On board: Punjab bar seeks role in Panama Papers probe

PbBC vice chair says leaked papers had included names of some judges and members of the legal fraternity


Our Correspondent April 20, 2016
PTI leader Shah Mahmood Qureshi, Mahmoodur Rasheed speaking at the PbBC’s office. PHOTO: EXPRESS

LAHORE:


The Punjab Bar Council (PbBC) has announced that it would not accept an inquiry commission on Panama Papers that did not include representatives of all five bar councils in the country.


Punjab Bar Council vice chairman Chaudhry Muhammad Hussain said on Wednesday that the PbBC would announce its own programme on the issue independent of the Supreme Court Bar Association. He made the announcement this after meeting a Pakistan Tehreek-i-Insaf delegation including Shah Mahmood Qureshi, Mahmoodur Rasheed, Shafqat Mahmood and Waleed Iqbal, at the PbBC’s office.

A few days ago, the Supreme Court Bar Association (SCBA) had demanded that the United Nations probe the offshore companies owned by Prime Minister Nawaz Sharif’s family and mentioned in the Panama Papers.

Hussain said that the members of the SCBA were few compared to the PbBC members. He said the PbBC could provide a more effective programme in this regard. Hussain said they would call a convention of lawyers’ representatives to finalise a comprehensive line of action. The date for the convention would be announced next week.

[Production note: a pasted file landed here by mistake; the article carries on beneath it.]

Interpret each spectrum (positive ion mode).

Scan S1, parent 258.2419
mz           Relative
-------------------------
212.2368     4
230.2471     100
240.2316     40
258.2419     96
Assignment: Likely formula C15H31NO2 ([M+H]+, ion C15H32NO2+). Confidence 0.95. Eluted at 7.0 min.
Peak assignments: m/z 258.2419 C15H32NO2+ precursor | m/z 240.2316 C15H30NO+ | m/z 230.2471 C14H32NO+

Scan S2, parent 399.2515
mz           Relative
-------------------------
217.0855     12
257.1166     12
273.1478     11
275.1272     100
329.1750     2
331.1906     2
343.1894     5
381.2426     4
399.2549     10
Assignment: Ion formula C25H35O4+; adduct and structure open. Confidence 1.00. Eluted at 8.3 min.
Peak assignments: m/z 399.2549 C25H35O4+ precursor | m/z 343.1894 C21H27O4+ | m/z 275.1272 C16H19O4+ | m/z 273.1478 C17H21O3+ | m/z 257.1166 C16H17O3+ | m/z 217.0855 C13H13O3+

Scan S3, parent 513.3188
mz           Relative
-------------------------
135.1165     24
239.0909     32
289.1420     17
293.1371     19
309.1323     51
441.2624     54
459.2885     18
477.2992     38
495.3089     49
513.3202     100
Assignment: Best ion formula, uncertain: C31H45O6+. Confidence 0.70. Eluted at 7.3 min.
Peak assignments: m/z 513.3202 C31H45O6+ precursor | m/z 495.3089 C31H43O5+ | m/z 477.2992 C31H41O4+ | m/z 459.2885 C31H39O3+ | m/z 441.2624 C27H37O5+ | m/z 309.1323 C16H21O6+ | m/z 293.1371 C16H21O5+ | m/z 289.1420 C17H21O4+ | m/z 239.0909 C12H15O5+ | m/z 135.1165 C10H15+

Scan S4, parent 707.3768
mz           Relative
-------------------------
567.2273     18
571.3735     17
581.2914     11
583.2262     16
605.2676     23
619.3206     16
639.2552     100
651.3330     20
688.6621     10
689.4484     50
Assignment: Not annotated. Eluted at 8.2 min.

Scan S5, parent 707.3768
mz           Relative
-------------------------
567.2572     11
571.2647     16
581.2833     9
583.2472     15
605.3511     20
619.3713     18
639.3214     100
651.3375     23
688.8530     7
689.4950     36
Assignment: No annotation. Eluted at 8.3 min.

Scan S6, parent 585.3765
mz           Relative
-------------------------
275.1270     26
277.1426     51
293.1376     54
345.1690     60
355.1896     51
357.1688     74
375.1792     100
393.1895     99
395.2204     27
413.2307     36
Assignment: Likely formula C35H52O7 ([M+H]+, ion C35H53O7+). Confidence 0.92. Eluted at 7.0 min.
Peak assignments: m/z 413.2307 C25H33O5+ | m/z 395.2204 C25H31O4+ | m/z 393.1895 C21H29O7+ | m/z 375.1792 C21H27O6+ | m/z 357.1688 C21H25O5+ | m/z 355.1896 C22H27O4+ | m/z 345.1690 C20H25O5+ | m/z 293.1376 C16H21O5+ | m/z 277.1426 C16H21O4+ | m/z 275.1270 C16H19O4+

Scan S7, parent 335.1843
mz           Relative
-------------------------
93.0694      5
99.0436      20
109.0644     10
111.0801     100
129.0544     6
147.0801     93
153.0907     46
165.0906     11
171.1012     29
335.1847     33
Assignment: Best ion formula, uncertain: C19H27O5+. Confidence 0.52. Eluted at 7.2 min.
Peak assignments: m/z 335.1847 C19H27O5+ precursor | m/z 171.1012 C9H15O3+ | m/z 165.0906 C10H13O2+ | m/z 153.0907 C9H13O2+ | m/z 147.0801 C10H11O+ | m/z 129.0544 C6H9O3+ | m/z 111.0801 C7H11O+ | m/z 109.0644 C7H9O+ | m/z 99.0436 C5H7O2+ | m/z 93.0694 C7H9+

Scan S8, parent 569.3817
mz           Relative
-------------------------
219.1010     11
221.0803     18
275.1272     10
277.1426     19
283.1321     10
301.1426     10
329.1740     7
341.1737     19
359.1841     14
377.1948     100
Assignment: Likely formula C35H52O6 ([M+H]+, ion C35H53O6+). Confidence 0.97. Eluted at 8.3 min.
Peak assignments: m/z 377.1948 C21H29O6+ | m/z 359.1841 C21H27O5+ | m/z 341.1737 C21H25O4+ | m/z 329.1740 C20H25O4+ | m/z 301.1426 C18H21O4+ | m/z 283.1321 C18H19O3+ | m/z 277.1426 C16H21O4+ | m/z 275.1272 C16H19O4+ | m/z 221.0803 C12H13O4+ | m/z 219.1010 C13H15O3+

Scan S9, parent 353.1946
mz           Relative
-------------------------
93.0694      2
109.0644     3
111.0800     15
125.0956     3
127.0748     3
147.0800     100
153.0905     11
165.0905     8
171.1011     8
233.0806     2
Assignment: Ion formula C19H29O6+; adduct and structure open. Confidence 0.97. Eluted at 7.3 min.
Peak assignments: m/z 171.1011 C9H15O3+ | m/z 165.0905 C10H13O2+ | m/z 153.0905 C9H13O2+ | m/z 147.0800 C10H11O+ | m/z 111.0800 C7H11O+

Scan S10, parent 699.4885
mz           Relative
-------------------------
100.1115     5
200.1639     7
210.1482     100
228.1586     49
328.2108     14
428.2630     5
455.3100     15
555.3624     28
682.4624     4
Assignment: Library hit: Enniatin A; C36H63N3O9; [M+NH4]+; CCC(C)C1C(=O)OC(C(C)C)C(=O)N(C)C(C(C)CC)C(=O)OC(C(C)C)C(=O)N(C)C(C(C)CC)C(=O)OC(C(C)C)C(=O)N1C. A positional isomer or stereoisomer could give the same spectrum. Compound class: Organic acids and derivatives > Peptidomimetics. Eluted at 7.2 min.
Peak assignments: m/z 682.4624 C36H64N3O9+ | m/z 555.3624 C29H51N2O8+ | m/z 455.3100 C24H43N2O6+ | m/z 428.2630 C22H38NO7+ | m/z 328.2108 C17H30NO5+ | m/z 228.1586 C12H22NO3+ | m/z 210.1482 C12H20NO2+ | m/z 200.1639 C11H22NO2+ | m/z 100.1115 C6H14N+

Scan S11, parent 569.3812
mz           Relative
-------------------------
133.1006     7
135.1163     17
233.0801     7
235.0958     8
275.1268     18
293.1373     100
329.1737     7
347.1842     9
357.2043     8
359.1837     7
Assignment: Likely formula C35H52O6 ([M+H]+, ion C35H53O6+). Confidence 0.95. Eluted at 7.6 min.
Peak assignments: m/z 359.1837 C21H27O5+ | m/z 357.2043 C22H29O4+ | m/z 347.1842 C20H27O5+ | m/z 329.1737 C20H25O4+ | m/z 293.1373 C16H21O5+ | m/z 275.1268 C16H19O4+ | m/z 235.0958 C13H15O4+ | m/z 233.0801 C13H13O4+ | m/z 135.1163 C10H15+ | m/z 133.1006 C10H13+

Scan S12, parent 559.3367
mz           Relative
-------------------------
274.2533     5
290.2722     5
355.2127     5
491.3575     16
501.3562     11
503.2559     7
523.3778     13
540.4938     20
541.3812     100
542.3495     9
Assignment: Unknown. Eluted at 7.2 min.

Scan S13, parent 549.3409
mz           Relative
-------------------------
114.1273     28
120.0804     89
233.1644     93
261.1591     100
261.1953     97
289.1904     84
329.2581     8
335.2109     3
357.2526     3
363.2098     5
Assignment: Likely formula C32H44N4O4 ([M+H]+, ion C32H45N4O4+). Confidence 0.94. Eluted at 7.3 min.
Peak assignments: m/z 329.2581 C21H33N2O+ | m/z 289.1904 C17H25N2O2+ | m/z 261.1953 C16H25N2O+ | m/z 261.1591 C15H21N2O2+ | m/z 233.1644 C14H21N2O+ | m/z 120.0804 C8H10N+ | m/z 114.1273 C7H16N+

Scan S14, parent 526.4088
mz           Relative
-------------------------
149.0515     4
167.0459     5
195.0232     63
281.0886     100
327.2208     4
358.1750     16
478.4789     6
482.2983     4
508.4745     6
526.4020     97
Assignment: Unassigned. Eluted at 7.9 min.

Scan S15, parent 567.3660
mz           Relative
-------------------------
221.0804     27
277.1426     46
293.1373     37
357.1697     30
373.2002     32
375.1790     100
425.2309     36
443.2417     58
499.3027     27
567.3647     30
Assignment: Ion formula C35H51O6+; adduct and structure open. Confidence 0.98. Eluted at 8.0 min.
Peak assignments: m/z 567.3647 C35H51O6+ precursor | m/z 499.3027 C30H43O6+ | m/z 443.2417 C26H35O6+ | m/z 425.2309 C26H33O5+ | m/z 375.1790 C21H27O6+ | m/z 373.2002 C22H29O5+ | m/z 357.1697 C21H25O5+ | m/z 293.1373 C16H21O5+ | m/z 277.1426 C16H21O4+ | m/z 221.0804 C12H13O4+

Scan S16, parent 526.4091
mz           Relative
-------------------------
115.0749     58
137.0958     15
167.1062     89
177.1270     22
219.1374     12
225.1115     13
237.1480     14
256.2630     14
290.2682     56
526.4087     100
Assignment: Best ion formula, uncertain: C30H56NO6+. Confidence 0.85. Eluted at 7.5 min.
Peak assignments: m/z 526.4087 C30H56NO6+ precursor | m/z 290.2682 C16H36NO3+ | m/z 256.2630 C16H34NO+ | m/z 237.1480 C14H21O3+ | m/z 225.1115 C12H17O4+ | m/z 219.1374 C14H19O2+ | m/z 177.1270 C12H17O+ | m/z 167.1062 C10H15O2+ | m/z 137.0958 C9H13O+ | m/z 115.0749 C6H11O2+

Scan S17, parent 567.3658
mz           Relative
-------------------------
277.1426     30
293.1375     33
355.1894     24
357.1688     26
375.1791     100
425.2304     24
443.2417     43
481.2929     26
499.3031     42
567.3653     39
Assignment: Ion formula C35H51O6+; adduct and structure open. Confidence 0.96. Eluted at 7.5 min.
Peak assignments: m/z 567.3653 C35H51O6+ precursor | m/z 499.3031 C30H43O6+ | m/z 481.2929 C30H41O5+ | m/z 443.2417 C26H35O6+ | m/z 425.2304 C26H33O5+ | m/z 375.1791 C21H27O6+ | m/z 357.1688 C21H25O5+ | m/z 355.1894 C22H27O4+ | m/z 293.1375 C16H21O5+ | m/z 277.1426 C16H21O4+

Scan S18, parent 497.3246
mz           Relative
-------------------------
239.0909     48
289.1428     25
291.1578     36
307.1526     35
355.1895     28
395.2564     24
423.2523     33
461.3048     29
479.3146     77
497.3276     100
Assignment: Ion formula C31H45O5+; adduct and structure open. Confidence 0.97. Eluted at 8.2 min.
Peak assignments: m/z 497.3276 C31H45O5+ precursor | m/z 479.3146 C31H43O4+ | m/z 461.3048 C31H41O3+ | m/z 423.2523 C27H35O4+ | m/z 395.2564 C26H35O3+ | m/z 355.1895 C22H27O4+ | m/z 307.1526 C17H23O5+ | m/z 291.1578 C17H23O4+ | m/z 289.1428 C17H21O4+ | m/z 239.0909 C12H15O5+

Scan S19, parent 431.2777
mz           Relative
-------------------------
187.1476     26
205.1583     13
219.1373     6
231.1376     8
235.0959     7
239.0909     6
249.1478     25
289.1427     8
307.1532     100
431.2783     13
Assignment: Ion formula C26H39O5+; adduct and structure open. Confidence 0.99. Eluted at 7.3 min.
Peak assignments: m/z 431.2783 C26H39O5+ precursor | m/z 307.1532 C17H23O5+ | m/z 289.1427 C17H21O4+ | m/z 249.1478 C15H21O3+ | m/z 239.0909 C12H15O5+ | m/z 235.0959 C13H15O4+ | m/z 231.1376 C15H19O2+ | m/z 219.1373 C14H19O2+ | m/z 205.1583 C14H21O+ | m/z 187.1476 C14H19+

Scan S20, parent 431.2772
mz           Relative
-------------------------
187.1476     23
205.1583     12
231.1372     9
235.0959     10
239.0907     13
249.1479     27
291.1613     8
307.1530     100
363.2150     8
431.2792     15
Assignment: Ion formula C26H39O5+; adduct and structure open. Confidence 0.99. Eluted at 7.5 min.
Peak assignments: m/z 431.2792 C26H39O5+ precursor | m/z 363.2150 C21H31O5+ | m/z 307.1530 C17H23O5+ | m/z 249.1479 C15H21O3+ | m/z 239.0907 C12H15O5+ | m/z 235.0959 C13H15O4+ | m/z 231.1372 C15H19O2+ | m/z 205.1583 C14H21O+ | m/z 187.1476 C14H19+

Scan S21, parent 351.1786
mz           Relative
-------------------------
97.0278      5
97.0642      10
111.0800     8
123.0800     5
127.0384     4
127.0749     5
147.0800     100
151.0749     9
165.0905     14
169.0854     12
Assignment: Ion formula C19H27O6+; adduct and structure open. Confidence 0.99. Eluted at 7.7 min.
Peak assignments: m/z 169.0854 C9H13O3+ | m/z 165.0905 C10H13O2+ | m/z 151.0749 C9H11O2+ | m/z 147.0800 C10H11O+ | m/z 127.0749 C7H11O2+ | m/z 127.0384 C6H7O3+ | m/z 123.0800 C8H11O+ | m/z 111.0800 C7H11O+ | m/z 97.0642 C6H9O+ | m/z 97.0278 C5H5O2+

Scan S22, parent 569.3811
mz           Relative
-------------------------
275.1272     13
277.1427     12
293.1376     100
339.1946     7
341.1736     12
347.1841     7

Hussain said the leaked papers had included names of some judges and members of the legal fraternity. “Therefore it is necessary to include lawyers in the commission formed to probe the matter.”

He said they would not accept a commission on the issue without the inclusion of representatives of the Punjab Bar Council, the Sindh Bar Council, the Balochistan Bar Council, the Islamabad Bar Council and the Khyber Pakhtunkhawa Bar Council.

“We do not want to initiate a movement against the government and derail democracy…we are the ones who restored democracy by forcing a dictator to pack up and leave the country.”

On behalf of the PTI delegation, Shah Mahmood Qureshi spoke to journalists after the meeting and said the meeting with the lawyers had been a fruitful one. “This is not a political matter. It is a legal and technical matter.”

He said the issue of paying taxes was involved and it was being discussed all over the world. The president of Brazil might soon be impeached, the prime minister of Iceland had already resigned and, now, it had become a defining moment for Pakistan. He said previously, at such defining moments, there had either been an imposition of martial law, the abrogation of the Constitution, or suspension of fundamental rights. It was at such points in history that lawyers had stood firm.

Published in The Express Tribune, April 21st, 2016.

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